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A-DATA launches super-quick dual-channel DDR3 memory

by Parm Mann on 28 July 2009, 10:32

Tags: Adata (3260.TWO)

Quick Link: HEXUS.net/qatao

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With Intel's Core i5 looming near, we can expect to see a flurry of activity in the high-speed dual-channel DDR3 market, and it looks as though Taiwan's A-DATA is getting the party started.

Announced today is the outfit's XPG Plus Series DDR3-2200+ v2.0 dual channel kit. It's a mouthful of a name, but it's essentially a pair of DDR3 modules guaranteed to run at 2,200MHz with latencies of 8-8-8-24 and voltage at 1.65V.

The modules, available in 2GB (2x1GB) or 4GB (2x2GB) kits, are built using two ounces of copper printed circuit board layers, and promise low operating temperatures that are no doubt aided by the attached heatsink design.

No word on pricing yet, but we'd expect to see A-DATA's modules - and indeed high-speed offerings from other big names - just in time for the debut of Intel's Core i5.



HEXUS Forums :: 4 Comments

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HEXUS
World's first modules to ship at 2,200MHz, ideal for Intel's Core i5 perhaps?
What speed does the i5's memory controller talk to the RAM at?
Core i5???? what's the point in putting phenominally expensive ultra fast memory in a cut price CPU & Motherboard rig? You might as well put 1333 memory in a full core i7 rig as it will work out at about the same price.

Sorry guys this is going to be for enthusiasts with core i7 extreme cpu's and triple channel boards.
UnixNerd
Core i5???? what's the point in putting phenominally expensive ultra fast memory in a cut price CPU & Motherboard rig? You might as well put 1333 memory in a full core i7 rig as it will work out at about the same price.

Sorry guys this is going to be for enthusiasts with core i7 extreme cpu's and triple channel boards.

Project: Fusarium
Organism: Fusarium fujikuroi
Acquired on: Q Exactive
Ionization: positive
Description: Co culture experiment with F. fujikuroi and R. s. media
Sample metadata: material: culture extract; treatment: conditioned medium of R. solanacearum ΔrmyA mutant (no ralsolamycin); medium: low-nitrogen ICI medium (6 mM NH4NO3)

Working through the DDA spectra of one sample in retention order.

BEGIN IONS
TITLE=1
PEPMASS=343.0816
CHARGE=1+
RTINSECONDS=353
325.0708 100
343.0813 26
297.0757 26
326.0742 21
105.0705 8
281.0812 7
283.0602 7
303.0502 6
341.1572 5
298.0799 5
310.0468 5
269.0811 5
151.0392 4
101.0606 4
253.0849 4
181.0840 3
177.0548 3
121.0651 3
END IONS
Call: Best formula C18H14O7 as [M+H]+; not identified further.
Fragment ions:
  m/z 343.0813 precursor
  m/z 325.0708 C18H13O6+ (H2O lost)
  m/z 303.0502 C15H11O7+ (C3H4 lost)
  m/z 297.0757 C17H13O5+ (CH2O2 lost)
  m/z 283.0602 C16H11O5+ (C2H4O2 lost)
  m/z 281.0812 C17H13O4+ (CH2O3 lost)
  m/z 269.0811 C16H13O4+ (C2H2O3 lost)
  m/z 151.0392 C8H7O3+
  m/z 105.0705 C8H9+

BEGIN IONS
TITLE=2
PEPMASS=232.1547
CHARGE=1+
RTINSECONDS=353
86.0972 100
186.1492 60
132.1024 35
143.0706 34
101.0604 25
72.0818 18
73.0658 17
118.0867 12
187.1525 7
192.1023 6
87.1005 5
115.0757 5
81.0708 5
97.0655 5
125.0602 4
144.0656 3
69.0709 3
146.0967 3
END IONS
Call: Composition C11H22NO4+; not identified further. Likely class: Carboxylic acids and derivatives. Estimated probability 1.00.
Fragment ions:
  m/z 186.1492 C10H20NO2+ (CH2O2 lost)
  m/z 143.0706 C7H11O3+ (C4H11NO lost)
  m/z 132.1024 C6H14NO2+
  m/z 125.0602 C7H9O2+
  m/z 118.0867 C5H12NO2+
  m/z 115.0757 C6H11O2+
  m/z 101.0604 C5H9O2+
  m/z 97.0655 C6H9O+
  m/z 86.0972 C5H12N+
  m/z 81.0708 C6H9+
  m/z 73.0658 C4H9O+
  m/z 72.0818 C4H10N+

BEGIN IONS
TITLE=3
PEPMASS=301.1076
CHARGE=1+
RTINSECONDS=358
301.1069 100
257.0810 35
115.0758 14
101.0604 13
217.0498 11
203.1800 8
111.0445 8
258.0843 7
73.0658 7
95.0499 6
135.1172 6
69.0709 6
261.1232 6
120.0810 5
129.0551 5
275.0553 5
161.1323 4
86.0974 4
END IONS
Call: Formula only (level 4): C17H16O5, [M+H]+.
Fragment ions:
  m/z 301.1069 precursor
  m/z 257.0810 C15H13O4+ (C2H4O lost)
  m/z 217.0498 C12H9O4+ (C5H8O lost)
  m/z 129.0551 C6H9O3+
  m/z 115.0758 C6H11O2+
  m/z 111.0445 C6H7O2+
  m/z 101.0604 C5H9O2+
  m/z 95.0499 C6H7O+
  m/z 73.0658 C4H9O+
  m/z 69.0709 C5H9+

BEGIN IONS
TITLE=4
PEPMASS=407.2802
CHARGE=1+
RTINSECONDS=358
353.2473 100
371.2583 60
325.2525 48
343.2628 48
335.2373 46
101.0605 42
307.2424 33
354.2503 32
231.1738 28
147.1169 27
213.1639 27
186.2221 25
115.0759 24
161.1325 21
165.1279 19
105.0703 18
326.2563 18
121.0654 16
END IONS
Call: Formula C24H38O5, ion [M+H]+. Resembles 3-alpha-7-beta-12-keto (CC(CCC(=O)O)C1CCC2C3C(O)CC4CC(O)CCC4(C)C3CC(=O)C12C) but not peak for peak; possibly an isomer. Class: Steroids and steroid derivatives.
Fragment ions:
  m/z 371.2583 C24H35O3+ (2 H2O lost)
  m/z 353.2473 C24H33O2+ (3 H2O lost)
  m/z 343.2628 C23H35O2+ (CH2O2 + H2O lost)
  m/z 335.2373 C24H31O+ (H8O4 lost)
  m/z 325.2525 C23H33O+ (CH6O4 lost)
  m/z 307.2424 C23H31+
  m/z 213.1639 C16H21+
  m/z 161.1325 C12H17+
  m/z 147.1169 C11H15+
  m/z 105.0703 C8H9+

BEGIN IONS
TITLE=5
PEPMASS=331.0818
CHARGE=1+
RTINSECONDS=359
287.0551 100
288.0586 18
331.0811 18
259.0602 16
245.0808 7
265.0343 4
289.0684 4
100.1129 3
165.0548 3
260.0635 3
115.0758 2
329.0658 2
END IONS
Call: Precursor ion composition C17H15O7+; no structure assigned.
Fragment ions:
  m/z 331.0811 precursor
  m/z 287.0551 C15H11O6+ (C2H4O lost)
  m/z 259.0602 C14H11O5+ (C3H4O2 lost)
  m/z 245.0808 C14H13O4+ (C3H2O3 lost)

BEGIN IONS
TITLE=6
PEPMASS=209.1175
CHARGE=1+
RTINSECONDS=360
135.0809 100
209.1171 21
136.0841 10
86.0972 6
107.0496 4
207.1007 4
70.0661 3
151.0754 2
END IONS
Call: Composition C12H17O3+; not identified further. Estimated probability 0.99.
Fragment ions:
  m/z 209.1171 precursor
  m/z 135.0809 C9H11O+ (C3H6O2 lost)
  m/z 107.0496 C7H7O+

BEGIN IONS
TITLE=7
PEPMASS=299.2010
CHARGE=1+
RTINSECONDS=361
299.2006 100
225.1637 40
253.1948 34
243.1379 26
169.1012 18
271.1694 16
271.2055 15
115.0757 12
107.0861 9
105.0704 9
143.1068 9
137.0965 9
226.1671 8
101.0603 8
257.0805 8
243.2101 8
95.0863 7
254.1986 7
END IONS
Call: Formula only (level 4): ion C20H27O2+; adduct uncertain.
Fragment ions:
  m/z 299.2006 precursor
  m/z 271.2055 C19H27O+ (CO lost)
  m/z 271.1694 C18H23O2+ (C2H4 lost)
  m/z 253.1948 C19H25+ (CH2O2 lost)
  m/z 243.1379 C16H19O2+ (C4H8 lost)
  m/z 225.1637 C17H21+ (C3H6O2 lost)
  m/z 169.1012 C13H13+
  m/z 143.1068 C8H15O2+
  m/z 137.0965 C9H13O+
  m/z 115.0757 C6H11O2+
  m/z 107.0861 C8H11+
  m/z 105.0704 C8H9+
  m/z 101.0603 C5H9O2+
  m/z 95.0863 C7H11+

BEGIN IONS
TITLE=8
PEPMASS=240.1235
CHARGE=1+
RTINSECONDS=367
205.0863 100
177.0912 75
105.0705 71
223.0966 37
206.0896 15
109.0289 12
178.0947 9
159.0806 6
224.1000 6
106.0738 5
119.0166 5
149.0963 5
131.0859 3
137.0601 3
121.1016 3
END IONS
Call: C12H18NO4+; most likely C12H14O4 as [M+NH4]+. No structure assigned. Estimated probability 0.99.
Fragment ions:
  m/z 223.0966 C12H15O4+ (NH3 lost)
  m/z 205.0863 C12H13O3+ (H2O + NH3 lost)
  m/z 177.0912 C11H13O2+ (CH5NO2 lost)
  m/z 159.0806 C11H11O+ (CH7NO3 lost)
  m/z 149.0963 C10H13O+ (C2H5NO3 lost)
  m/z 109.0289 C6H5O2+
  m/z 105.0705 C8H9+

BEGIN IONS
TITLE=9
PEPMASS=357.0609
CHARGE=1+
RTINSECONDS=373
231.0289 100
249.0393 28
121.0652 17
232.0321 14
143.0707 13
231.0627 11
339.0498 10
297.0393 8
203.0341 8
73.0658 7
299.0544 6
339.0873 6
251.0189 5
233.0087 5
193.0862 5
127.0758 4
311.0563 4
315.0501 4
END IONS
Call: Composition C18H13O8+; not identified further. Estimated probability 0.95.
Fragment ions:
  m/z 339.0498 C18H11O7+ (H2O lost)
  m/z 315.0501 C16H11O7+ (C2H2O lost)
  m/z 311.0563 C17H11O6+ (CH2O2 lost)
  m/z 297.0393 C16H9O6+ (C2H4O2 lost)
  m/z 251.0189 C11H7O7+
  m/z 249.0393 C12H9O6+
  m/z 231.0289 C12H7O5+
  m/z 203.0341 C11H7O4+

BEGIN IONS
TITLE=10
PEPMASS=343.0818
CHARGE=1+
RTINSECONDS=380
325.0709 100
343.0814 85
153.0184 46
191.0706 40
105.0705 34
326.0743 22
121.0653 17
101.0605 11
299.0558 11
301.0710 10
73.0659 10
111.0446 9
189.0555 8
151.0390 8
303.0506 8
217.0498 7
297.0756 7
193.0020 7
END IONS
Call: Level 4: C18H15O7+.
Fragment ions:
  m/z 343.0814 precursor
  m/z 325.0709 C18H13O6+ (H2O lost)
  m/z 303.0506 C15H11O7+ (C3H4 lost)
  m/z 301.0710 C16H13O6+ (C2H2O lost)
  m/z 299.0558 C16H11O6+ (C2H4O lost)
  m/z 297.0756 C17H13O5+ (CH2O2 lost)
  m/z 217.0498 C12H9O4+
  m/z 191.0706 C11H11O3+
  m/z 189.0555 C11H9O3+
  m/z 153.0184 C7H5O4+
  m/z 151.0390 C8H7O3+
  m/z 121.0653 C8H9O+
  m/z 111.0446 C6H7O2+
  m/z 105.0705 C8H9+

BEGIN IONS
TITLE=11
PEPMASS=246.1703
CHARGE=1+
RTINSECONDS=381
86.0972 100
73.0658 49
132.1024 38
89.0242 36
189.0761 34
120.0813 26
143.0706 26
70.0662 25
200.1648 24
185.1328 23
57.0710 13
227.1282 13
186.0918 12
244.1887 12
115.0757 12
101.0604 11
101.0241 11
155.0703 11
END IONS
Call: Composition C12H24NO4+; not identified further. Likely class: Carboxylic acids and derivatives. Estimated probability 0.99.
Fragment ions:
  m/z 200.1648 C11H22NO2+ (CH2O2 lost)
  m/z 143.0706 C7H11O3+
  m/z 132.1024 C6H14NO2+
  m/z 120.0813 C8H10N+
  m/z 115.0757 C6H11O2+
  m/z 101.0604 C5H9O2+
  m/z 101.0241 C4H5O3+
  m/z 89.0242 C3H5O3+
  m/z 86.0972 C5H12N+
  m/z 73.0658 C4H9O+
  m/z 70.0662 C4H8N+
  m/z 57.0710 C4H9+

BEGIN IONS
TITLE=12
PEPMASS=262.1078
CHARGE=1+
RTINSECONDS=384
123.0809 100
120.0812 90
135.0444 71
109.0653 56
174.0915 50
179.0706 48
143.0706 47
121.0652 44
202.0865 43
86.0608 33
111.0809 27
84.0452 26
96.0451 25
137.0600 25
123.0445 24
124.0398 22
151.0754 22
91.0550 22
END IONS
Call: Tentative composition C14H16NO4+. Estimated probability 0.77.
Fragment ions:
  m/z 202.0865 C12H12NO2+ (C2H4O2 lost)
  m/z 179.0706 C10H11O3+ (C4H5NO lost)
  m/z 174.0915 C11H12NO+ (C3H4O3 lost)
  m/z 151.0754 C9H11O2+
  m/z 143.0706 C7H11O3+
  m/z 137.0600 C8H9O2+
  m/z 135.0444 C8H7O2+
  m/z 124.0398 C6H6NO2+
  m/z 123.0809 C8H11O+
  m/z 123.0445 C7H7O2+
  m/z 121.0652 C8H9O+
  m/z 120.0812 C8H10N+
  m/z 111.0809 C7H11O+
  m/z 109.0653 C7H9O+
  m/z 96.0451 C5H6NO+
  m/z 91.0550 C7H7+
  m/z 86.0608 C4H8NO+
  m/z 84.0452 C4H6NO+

You seem to be missing the point - core i7 9xx chips with triple channel don't need fast RAM - the bandwidth can be provided by the triple channel. It's precisely core i5 and core i7 8xx with their dual channel controllers that *do* benefit from high speed RAM. But the controller has to be able to talk to the RAM at that speed too :)
kalniel
You seem to be missing the point - core i7 9xx chips with triple channel don't need fast RAM - the bandwidth can be provided by the triple channel. It's precisely core i5 and core i7 8xx with their dual channel controllers that *do* benefit from high speed RAM. But the controller has to be able to talk to the RAM at that speed too :)
His point remains though. Unless the Core i5s / little i7s overclock like buggery (more so than the original i7s) or cost next to nothing, then it's a bit redundant spending £150+ on a CPU, £100+ on a motherboard, then spending 3 times the norm on RAM. You might as well just go for the original i7 in the first place.

I don't get super-speed RAM anyway, regardless of platform. It is almost entirely a complete waste of money. Things have changed a lot since the days of super-low latency making considerable differences on Athlon64s. RAM such as this is there for 2 primary reasons - epeen and to pry into the wallets of the insanely gullible who have more money than sense.

//edit: Maybe something for Tarinder to explore in a follow up to the i5 / i7 8xx review?